A design patent can be granted to any inventor in the United States who creates a new and unique ornamental design for a manufactured item. The definition of a design patent covers the visual ornamentation of a manufactured item.
A design is related to the appearance of the item only, as it relates to configuration, shape, surface appearance or a combination of these factors. It does not cover the functionality of the invention, which is only covered by utility patents.
In order to qualify for a design patent, the design of the surface ornamentation must be inseparable from the item that it is applied to and cannot exist on its own. Also, the surface ornamentation must be in a definite pattern which is applied to a manufactured item.
The US Patent and Trademark Office examines applications for design patents and grants them on inventions which are entitled to receive a patent.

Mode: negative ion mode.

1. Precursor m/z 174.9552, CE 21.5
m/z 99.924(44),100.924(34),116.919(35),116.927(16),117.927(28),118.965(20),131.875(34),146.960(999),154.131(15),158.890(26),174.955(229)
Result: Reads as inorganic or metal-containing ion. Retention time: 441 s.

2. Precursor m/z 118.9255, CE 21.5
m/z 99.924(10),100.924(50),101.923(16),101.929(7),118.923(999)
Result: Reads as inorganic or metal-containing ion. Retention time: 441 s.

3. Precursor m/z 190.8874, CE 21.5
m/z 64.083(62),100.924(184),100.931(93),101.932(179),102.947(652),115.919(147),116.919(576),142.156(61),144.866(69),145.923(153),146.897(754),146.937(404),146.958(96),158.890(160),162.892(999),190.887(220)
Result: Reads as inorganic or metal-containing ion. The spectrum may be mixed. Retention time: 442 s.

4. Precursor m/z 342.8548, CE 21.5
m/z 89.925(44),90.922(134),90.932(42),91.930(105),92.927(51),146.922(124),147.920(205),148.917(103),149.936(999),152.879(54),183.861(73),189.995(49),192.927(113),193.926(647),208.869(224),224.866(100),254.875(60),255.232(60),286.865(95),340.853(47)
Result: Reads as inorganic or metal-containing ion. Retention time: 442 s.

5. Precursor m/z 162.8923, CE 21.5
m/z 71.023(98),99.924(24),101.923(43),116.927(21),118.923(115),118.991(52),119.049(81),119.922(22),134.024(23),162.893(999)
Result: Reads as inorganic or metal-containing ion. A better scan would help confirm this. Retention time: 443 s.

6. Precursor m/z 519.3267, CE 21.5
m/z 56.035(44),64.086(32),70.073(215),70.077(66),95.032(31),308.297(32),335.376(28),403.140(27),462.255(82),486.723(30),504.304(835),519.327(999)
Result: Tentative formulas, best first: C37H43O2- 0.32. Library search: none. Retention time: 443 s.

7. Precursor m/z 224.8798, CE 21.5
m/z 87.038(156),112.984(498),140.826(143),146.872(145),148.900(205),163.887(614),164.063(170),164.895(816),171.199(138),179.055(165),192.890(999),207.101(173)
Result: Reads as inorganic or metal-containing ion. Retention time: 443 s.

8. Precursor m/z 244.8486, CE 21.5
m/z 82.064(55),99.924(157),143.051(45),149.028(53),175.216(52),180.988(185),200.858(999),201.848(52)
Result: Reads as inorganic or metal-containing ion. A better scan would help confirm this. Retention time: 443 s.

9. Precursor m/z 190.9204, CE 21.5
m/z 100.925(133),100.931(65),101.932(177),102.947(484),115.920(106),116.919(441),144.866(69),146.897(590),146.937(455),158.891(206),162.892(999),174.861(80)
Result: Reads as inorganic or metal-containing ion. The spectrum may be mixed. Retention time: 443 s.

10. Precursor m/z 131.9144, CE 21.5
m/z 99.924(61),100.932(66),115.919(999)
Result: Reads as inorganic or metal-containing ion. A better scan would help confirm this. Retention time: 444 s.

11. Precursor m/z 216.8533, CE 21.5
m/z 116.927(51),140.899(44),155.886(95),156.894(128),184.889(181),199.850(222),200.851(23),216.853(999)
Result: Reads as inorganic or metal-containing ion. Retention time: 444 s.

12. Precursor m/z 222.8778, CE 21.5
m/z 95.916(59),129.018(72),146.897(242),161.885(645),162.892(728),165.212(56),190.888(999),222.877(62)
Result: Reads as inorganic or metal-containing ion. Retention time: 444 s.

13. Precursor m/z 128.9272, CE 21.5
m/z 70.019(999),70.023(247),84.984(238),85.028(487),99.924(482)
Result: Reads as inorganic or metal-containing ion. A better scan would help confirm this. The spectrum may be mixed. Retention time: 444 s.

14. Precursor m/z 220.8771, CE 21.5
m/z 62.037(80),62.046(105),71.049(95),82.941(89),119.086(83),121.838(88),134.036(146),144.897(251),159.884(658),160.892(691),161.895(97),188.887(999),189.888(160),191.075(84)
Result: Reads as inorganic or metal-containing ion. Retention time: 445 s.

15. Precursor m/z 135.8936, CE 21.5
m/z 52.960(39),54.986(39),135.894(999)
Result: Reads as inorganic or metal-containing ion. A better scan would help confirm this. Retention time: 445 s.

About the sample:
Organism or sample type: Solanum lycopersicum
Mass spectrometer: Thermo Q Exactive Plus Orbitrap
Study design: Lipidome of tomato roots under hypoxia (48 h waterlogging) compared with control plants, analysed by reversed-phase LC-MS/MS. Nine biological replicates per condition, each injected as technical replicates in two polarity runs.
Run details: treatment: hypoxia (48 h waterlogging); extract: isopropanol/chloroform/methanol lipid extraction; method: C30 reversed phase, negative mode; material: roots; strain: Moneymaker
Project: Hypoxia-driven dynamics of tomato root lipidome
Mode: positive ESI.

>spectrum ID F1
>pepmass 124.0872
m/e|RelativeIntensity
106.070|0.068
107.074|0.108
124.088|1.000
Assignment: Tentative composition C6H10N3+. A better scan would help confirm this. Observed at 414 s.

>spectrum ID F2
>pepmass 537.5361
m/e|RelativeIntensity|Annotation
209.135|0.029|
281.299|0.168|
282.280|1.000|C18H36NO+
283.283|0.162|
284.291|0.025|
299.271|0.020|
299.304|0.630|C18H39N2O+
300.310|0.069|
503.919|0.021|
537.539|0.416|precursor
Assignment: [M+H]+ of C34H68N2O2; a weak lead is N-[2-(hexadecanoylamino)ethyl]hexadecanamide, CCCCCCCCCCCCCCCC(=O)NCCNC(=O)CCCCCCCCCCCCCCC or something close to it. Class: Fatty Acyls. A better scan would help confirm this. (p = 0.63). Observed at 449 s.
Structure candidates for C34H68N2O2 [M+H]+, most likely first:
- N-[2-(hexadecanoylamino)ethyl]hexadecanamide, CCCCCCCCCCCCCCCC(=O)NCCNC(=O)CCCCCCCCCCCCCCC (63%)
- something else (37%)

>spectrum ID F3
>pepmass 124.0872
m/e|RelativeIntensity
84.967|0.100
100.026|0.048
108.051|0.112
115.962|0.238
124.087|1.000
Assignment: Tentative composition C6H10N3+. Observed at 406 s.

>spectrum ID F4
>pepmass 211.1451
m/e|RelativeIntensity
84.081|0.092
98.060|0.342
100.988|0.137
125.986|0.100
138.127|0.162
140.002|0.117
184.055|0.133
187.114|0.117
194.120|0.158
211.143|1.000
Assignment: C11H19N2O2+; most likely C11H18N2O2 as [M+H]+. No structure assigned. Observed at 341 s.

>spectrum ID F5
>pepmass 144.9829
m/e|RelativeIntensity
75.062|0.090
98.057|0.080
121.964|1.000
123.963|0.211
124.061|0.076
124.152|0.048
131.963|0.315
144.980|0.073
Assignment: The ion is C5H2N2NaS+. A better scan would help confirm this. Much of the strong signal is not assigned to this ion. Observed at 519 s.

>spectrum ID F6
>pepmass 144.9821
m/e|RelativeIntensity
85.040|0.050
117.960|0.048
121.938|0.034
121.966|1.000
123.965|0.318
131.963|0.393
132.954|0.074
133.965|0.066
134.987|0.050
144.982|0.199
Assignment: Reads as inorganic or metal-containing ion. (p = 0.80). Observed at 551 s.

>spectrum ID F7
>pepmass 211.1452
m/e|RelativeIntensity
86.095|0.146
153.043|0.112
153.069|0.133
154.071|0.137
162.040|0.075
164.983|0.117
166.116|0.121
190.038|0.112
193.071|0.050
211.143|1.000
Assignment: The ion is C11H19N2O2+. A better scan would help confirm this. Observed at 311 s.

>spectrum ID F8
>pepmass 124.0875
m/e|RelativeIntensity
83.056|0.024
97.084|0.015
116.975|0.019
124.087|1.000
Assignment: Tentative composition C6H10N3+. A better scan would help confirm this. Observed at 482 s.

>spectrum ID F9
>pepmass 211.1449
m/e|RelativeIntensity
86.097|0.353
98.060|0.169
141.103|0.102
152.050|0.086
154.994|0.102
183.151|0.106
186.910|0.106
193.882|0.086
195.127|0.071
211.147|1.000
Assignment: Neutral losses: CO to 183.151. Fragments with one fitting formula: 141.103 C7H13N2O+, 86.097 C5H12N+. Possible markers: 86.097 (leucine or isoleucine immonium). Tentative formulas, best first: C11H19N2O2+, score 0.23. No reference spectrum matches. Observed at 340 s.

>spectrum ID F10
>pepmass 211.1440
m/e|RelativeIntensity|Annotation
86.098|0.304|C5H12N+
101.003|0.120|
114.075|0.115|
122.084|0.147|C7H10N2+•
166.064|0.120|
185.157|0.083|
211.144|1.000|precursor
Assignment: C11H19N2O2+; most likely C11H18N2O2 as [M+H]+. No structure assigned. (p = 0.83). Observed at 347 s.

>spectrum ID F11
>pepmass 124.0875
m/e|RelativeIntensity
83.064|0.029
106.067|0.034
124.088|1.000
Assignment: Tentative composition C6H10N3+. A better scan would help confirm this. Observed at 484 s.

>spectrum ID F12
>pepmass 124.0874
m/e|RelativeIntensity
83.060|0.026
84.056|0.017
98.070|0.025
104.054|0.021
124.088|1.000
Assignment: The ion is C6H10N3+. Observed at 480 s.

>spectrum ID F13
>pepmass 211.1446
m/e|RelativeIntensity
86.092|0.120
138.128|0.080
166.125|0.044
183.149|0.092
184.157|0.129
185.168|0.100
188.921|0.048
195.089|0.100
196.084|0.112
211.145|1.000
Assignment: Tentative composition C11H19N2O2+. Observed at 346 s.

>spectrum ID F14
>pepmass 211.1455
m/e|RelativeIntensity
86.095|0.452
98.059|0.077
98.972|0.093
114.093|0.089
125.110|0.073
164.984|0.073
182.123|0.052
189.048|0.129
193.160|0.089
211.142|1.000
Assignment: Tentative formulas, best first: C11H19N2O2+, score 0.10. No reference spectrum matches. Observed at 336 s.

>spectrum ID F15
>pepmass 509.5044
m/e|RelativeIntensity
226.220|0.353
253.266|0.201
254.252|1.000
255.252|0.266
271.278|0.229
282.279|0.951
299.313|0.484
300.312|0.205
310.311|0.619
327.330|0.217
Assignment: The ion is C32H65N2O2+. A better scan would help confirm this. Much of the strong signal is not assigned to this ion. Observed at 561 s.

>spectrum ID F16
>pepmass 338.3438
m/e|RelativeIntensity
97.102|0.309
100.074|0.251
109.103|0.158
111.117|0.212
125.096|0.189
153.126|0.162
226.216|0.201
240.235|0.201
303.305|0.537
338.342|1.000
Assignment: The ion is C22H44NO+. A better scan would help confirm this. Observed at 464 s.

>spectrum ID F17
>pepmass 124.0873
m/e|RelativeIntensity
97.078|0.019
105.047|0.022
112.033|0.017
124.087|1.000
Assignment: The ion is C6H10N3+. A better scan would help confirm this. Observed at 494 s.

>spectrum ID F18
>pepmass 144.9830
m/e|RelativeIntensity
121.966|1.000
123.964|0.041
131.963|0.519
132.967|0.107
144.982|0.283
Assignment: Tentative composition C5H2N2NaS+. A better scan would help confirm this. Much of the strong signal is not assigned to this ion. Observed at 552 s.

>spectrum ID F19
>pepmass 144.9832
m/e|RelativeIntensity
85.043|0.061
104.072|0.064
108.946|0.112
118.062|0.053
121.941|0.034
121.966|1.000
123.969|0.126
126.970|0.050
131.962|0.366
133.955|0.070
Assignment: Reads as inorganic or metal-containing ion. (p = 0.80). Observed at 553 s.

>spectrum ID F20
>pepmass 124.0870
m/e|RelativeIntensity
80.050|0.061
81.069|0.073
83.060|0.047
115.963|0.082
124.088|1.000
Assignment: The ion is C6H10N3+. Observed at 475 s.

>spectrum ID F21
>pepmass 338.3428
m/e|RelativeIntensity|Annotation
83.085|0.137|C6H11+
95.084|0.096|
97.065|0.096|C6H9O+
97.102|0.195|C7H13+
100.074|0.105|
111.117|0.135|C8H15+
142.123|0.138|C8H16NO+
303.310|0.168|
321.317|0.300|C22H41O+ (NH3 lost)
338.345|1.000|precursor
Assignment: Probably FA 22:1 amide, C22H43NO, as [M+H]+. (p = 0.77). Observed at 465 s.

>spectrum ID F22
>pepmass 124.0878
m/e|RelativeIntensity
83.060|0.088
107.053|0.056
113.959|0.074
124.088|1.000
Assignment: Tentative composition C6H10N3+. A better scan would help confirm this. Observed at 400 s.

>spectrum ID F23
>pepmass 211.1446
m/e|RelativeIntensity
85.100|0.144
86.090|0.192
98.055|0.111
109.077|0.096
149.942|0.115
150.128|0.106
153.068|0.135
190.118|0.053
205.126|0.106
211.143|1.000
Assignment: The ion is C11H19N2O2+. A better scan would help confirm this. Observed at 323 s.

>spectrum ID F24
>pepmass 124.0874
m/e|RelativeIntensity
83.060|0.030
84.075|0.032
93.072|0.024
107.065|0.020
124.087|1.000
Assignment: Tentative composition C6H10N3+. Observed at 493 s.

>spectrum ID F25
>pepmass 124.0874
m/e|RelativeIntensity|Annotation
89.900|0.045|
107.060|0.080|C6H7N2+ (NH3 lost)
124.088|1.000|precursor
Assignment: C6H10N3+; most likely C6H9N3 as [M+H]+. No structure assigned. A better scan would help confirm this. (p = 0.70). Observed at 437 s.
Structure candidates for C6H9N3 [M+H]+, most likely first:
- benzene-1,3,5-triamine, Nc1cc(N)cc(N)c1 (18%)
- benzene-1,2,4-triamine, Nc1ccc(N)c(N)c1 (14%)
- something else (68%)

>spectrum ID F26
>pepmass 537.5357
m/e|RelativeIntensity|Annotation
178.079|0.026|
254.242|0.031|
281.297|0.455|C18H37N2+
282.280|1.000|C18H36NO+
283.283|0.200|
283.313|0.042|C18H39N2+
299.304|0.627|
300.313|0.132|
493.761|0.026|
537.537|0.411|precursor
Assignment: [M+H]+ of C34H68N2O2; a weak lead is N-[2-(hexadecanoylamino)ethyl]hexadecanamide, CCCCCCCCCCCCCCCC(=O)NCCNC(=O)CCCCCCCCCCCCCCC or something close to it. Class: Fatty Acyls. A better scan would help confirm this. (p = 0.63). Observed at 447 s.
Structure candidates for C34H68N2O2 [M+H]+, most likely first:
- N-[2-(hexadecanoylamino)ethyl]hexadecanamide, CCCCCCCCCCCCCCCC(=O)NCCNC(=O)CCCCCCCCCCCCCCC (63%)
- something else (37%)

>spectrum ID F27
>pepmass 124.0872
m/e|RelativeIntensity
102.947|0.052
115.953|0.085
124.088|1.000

A design patent is considered by intellectual property lawyers to be a weaker form of patent, and therefore they are only the best choice in a limited number of situations. However, they can still be a useful tool in an IP arsenal, especially in cases where overlapping patent protection is desired.
A design patent can be a great addition to a portfolio of intellectual property, especially following the 2008 decision by a US Court of Appeals that made significant changes to the infringement test for design patents.
They chose to adopt the “ordinary observer” test, which had the practical effect of adding value to design patents because it makes proving infringement easier.
A design patent is particularly desirable in cases where a utility patent has already been filed on a given invention. Nonetheless, some inventors choose largely to apply for and obtain a utility patent only, while foregoing the costs and hassle of a design patent, and this is completely fine as well.